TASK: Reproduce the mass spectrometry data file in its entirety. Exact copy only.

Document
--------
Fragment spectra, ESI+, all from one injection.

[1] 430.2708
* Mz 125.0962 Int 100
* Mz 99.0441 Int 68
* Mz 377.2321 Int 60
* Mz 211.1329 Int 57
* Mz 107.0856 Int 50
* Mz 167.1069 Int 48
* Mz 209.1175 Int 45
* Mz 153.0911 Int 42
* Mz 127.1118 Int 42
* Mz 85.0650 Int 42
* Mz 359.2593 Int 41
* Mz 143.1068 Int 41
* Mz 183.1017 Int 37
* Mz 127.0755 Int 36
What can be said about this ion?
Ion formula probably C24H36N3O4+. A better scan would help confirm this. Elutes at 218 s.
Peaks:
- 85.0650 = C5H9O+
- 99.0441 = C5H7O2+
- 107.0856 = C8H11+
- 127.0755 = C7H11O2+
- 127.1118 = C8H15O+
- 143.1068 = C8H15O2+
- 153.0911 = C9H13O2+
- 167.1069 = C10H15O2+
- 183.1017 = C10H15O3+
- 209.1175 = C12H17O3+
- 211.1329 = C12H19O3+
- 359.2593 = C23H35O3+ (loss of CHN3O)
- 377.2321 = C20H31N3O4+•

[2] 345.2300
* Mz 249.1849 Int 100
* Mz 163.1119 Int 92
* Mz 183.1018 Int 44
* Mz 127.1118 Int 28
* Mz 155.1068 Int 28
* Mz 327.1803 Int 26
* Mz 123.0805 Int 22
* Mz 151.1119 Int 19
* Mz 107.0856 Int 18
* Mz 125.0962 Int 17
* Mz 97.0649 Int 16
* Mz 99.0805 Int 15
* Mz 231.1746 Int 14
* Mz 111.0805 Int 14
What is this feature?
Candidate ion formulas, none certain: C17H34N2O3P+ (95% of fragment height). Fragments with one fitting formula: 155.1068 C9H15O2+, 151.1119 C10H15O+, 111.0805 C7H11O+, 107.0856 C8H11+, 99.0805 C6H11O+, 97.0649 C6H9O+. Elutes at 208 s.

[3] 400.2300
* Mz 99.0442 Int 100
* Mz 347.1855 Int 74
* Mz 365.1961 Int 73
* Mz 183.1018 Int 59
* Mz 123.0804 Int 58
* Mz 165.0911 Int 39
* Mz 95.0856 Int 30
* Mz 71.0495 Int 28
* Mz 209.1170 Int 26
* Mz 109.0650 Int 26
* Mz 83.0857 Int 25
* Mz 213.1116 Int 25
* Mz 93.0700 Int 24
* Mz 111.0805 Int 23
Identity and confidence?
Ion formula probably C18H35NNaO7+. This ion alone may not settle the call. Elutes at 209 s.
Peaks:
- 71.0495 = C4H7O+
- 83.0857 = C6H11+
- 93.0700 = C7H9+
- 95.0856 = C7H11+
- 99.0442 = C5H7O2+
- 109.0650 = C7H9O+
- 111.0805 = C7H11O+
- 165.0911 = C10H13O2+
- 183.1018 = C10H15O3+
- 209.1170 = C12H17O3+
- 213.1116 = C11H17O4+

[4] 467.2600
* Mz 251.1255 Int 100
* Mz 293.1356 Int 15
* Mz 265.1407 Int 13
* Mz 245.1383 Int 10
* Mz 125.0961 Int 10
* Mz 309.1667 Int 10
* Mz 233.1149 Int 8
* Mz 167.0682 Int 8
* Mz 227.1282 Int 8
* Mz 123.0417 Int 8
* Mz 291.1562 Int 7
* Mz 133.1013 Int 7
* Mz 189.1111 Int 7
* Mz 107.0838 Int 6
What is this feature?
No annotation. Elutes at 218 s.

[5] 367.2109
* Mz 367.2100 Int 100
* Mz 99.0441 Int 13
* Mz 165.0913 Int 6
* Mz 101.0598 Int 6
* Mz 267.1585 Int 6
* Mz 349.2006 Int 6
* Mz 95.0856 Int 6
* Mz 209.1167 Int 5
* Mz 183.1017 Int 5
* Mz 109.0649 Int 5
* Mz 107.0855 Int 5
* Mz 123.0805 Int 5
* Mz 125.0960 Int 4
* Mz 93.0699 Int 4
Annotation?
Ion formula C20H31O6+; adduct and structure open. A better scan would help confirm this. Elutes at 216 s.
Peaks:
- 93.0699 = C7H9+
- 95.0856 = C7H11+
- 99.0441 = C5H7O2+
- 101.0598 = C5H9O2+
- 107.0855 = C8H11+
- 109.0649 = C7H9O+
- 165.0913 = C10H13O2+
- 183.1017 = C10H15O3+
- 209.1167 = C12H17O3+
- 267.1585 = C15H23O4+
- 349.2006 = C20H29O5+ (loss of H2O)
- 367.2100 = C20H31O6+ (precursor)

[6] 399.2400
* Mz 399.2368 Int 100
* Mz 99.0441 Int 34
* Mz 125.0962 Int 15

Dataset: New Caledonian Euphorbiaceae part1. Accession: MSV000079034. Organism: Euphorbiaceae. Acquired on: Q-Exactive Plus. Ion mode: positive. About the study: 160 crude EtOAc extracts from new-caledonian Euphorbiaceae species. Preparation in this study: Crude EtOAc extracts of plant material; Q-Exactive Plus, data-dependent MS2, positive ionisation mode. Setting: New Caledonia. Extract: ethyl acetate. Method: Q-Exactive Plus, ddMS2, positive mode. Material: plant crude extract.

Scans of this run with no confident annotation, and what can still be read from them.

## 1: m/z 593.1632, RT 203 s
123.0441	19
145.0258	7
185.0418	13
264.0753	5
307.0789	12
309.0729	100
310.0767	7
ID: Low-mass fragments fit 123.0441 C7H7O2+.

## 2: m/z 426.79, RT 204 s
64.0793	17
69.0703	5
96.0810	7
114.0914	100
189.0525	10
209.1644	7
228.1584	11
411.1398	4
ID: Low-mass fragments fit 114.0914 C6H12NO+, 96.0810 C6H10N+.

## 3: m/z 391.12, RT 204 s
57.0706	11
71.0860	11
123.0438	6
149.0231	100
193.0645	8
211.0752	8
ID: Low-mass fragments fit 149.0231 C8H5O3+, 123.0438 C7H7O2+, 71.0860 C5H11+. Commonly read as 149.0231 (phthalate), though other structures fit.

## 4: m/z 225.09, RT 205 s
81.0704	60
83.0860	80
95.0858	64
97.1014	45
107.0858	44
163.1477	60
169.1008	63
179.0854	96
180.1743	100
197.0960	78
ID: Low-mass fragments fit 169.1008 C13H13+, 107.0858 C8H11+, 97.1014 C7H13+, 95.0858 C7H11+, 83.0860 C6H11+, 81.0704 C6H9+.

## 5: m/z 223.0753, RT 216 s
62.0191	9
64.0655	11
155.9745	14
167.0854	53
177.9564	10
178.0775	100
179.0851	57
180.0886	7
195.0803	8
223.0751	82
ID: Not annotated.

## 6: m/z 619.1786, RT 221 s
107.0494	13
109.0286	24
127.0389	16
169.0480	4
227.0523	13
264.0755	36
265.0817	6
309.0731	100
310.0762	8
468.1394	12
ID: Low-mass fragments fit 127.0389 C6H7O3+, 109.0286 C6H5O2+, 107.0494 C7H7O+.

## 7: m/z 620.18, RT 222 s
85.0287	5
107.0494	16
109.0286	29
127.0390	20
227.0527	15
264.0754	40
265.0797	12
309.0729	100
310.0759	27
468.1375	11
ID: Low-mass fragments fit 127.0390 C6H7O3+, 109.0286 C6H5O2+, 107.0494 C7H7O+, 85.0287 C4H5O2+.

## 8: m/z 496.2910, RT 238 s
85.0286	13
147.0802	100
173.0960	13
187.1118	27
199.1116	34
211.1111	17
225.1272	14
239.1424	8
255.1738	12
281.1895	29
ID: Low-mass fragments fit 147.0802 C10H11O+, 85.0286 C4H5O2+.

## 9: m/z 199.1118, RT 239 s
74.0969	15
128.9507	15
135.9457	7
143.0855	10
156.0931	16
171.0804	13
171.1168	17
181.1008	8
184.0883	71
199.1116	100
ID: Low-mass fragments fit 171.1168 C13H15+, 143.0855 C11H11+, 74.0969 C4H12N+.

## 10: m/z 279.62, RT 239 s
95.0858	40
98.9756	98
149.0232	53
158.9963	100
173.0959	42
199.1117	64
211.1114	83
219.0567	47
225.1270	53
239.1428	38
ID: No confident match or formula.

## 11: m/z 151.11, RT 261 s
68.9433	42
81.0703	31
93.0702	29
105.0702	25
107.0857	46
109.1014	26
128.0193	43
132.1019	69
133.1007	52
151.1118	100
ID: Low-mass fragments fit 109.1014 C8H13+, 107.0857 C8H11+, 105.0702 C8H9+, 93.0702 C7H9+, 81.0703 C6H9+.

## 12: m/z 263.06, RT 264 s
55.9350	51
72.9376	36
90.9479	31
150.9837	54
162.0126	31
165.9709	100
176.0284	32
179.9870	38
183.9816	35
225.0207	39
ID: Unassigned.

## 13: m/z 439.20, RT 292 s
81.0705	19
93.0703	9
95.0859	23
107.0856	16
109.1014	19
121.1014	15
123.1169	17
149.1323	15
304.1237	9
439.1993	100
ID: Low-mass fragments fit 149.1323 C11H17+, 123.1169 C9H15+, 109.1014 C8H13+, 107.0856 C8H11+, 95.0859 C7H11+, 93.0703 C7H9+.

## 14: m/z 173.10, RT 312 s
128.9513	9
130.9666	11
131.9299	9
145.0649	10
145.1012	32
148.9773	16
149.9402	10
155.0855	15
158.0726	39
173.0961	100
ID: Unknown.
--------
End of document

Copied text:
Fragment spectra, ESI+, all from one injection.

[1] 430.2708
* Mz 125.0962 Int 100
* Mz 99.0441 Int 68
* Mz 377.2321 Int 60
* Mz 211.1329 Int 57
* Mz 107.0856 Int 50
* Mz 167.1069 Int 48
* Mz 209.1175 Int 45
* Mz 153.0911 Int 42
* Mz 127.1118 Int 42
* Mz 85.0650 Int 42
* Mz 359.2593 Int 41
* Mz 143.1068 Int 41
* Mz 183.1017 Int 37
* Mz 127.0755 Int 36
What can be said about this ion?
Ion formula probably C24H36N3O4+. A better scan would help confirm this. Elutes at 218 s.
Peaks:
- 85.0650 = C5H9O+
- 99.0441 = C5H7O2+
- 107.0856 = C8H11+
- 127.0755 = C7H11O2+
- 127.1118 = C8H15O+
- 143.1068 = C8H15O2+
- 153.0911 = C9H13O2+
- 167.1069 = C10H15O2+
- 183.1017 = C10H15O3+
- 209.1175 = C12H17O3+
- 211.1329 = C12H19O3+
- 359.2593 = C23H35O3+ (loss of CHN3O)
- 377.2321 = C20H31N3O4+•

[2] 345.2300
* Mz 249.1849 Int 100
* Mz 163.1119 Int 92
* Mz 183.1018 Int 44
* Mz 127.1118 Int 28
* Mz 155.1068 Int 28
* Mz 327.1803 Int 26
* Mz 123.0805 Int 22
* Mz 151.1119 Int 19
* Mz 107.0856 Int 18
* Mz 125.0962 Int 17
* Mz 97.0649 Int 16
* Mz 99.0805 Int 15
* Mz 231.1746 Int 14
* Mz 111.0805 Int 14
What is this feature?
Candidate ion formulas, none certain: C17H34N2O3P+ (95% of fragment height). Fragments with one fitting formula: 155.1068 C9H15O2+, 151.1119 C10H15O+, 111.0805 C7H11O+, 107.0856 C8H11+, 99.0805 C6H11O+, 97.0649 C6H9O+. Elutes at 208 s.

[3] 400.2300
* Mz 99.0442 Int 100
* Mz 347.1855 Int 74
* Mz 365.1961 Int 73
* Mz 183.1018 Int 59
* Mz 123.0804 Int 58
* Mz 165.0911 Int 39
* Mz 95.0856 Int 30
* Mz 71.0495 Int 28
* Mz 209.1170 Int 26
* Mz 109.0650 Int 26
* Mz 83.0857 Int 25
* Mz 213.1116 Int 25
* Mz 93.0700 Int 24
* Mz 111.0805 Int 23
Identity and confidence?
Ion formula probably C18H35NNaO7+. This ion alone may not settle the call. Elutes at 209 s.
Peaks:
- 71.0495 = C4H7O+
- 83.0857 = C6H11+
- 93.0700 = C7H9+
- 95.0856 = C7H11+
- 99.0442 = C5H7O2+
- 109.0650 = C7H9O+
- 111.0805 = C7H11O+
- 165.0911 = C10H13O2+
- 183.1018 = C10H15O3+
- 209.1170 = C12H17O3+
- 213.1116 = C11H17O4+

[4] 467.2600
* Mz 251.1255 Int 100
* Mz 293.1356 Int 15
* Mz 265.1407 Int 13
* Mz 245.1383 Int 10
* Mz 125.0961 Int 10
* Mz 309.1667 Int 10
* Mz 233.1149 Int 8
* Mz 167.0682 Int 8
* Mz 227.1282 Int 8
* Mz 123.0417 Int 8
* Mz 291.1562 Int 7
* Mz 133.1013 Int 7
* Mz 189.1111 Int 7
* Mz 107.0838 Int 6
What is this feature?
No annotation. Elutes at 218 s.

[5] 367.2109
* Mz 367.2100 Int 100
* Mz 99.0441 Int 13
* Mz 165.0913 Int 6
* Mz 101.0598 Int 6
* Mz 267.1585 Int 6
* Mz 349.2006 Int 6
* Mz 95.0856 Int 6
* Mz 209.1167 Int 5
* Mz 183.1017 Int 5
* Mz 109.0649 Int 5
* Mz 107.0855 Int 5
* Mz 123.0805 Int 5
* Mz 125.0960 Int 4
* Mz 93.0699 Int 4
Annotation?
Ion formula C20H31O6+; adduct and structure open. A better scan would help confirm this. Elutes at 216 s.
Peaks:
- 93.0699 = C7H9+
- 95.0856 = C7H11+
- 99.0441 = C5H7O2+
- 101.0598 = C5H9O2+
- 107.0855 = C8H11+
- 109.0649 = C7H9O+
- 165.0913 = C10H13O2+
- 183.1017 = C10H15O3+
- 209.1167 = C12H17O3+
- 267.1585 = C15H23O4+
- 349.2006 = C20H29O5+ (loss of H2O)
- 367.2100 = C20H31O6+ (precursor)

[6] 399.2400
* Mz 399.2368 Int 100
* Mz 99.0441 Int 34
* Mz 125.0962 Int 15

Dataset: New Caledonian Euphorbiaceae part1. Accession: MSV000079034. Organism: Euphorbiaceae. Acquired on: Q-Exactive Plus. Ion mode: positive. About the study: 160 crude EtOAc extracts from new-caledonian Euphorbiaceae species. Preparation in this study: Crude EtOAc extracts of plant material; Q-Exactive Plus, data-dependent MS2, positive ionisation mode. Setting: New Caledonia. Extract: ethyl acetate. Method: Q-Exactive Plus, ddMS2, positive mode. Material: plant crude extract.

Scans of this run with no confident annotation, and what can still be read from them.

## 1: m/z 593.1632, RT 203 s
123.0441	19
145.0258	7
185.0418	13
264.0753	5
307.0789	12
309.0729	100
310.0767	7
ID: Low-mass fragments fit 123.0441 C7H7O2+.

## 2: m/z 426.79, RT 204 s
64.0793	17
69.0703	5
96.0810	7
114.0914	100
189.0525	10
209.1644	7
228.1584	11
411.1398	4
ID: Low-mass fragments fit 114.0914 C6H12NO+, 96.0810 C6H10N+.

## 3: m/z 391.12, RT 204 s
57.0706	11
71.0860	11
123.0438	6
149.0231	100
193.0645	8
211.0752	8
ID: Low-mass fragments fit 149.0231 C8H5O3+, 123.0438 C7H7O2+, 71.0860 C5H11+. Commonly read as 149.0231 (phthalate), though other structures fit.

## 4: m/z 225.09, RT 205 s
81.0704	60
83.0860	80
95.0858	64
97.1014	45
107.0858	44
163.1477	60
169.1008	63
179.0854	96
180.1743	100
197.0960	78
ID: Low-mass fragments fit 169.1008 C13H13+, 107.0858 C8H11+, 97.1014 C7H13+, 95.0858 C7H11+, 83.0860 C6H11+, 81.0704 C6H9+.

## 5: m/z 223.0753, RT 216 s
62.0191	9
64.0655	11
155.9745	14
167.0854	53
177.9564	10
178.0775	100
179.0851	57
180.0886	7
195.0803	8
223.0751	82
ID: Not annotated.

## 6: m/z 619.1786, RT 221 s
107.0494	13
109.0286	24
127.0389	16
169.0480	4
227.0523	13
264.0755	36
265.0817	6
309.0731	100
310.0762	8
468.1394	12
ID: Low-mass fragments fit 127.0389 C6H7O3+, 109.0286 C6H5O2+, 107.0494 C7H7O+.

## 7: m/z 620.18, RT 222 s
85.0287	5
107.0494	16
109.0286	29
127.0390	20
227.0527	15
264.0754	40
265.0797	12
309.0729	100
310.0759	27
468.1375	11
ID: Low-mass fragments fit 127.0390 C6H7O3+, 109.0286 C6H5O2+, 107.0494 C7H7O+, 85.0287 C4H5O2+.

## 8: m/z 496.2910, RT 238 s
85.0286	13
147.0802	100
173.0960	13
187.1118	27
199.1116	34
211.1111	17
225.1272	14
239.1424	8
255.1738	12
281.1895	29
ID: Low-mass fragments fit 147.0802 C10H11O+, 85.0286 C4H5O2+.

## 9: m/z 199.1118, RT 239 s
74.0969	15
128.9507	15
135.9457	7
143.0855	10
156.0931	16
171.0804	13
171.1168	17
181.1008	8
184.0883	71
199.1116	100
ID: Low-mass fragments fit 171.1168 C13H15+, 143.0855 C11H11+, 74.0969 C4H12N+.

## 10: m/z 279.62, RT 239 s
95.0858	40
98.9756	98
149.0232	53
158.9963	100
173.0959	42
199.1117	64
211.1114	83
219.0567	47
225.1270	53
239.1428	38
ID: No confident match or formula.

## 11: m/z 151.11, RT 261 s
68.9433	42
81.0703	31
93.0702	29
105.0702	25
107.0857	46
109.1014	26
128.0193	43
132.1019	69
133.1007	52
151.1118	100
ID: Low-mass fragments fit 109.1014 C8H13+, 107.0857 C8H11+, 105.0702 C8H9+, 93.0702 C7H9+, 81.0703 C6H9+.

## 12: m/z 263.06, RT 264 s
55.9350	51
72.9376	36
90.9479	31
150.9837	54
162.0126	31
165.9709	100
176.0284	32
179.9870	38
183.9816	35
225.0207	39
ID: Unassigned.

## 13: m/z 439.20, RT 292 s
81.0705	19
93.0703	9
95.0859	23
107.0856	16
109.1014	19
121.1014	15
123.1169	17
149.1323	15
304.1237	9
439.1993	100
ID: Low-mass fragments fit 149.1323 C11H17+, 123.1169 C9H15+, 109.1014 C8H13+, 107.0856 C8H11+, 95.0859 C7H11+, 93.0703 C7H9+.

## 14: m/z 173.10, RT 312 s
128.9513	9
130.9666	11
131.9299	9
145.0649	10
145.1012	32
148.9773	16
149.9402	10
155.0855	15
158.0726	39
173.0961	100
ID: Unknown.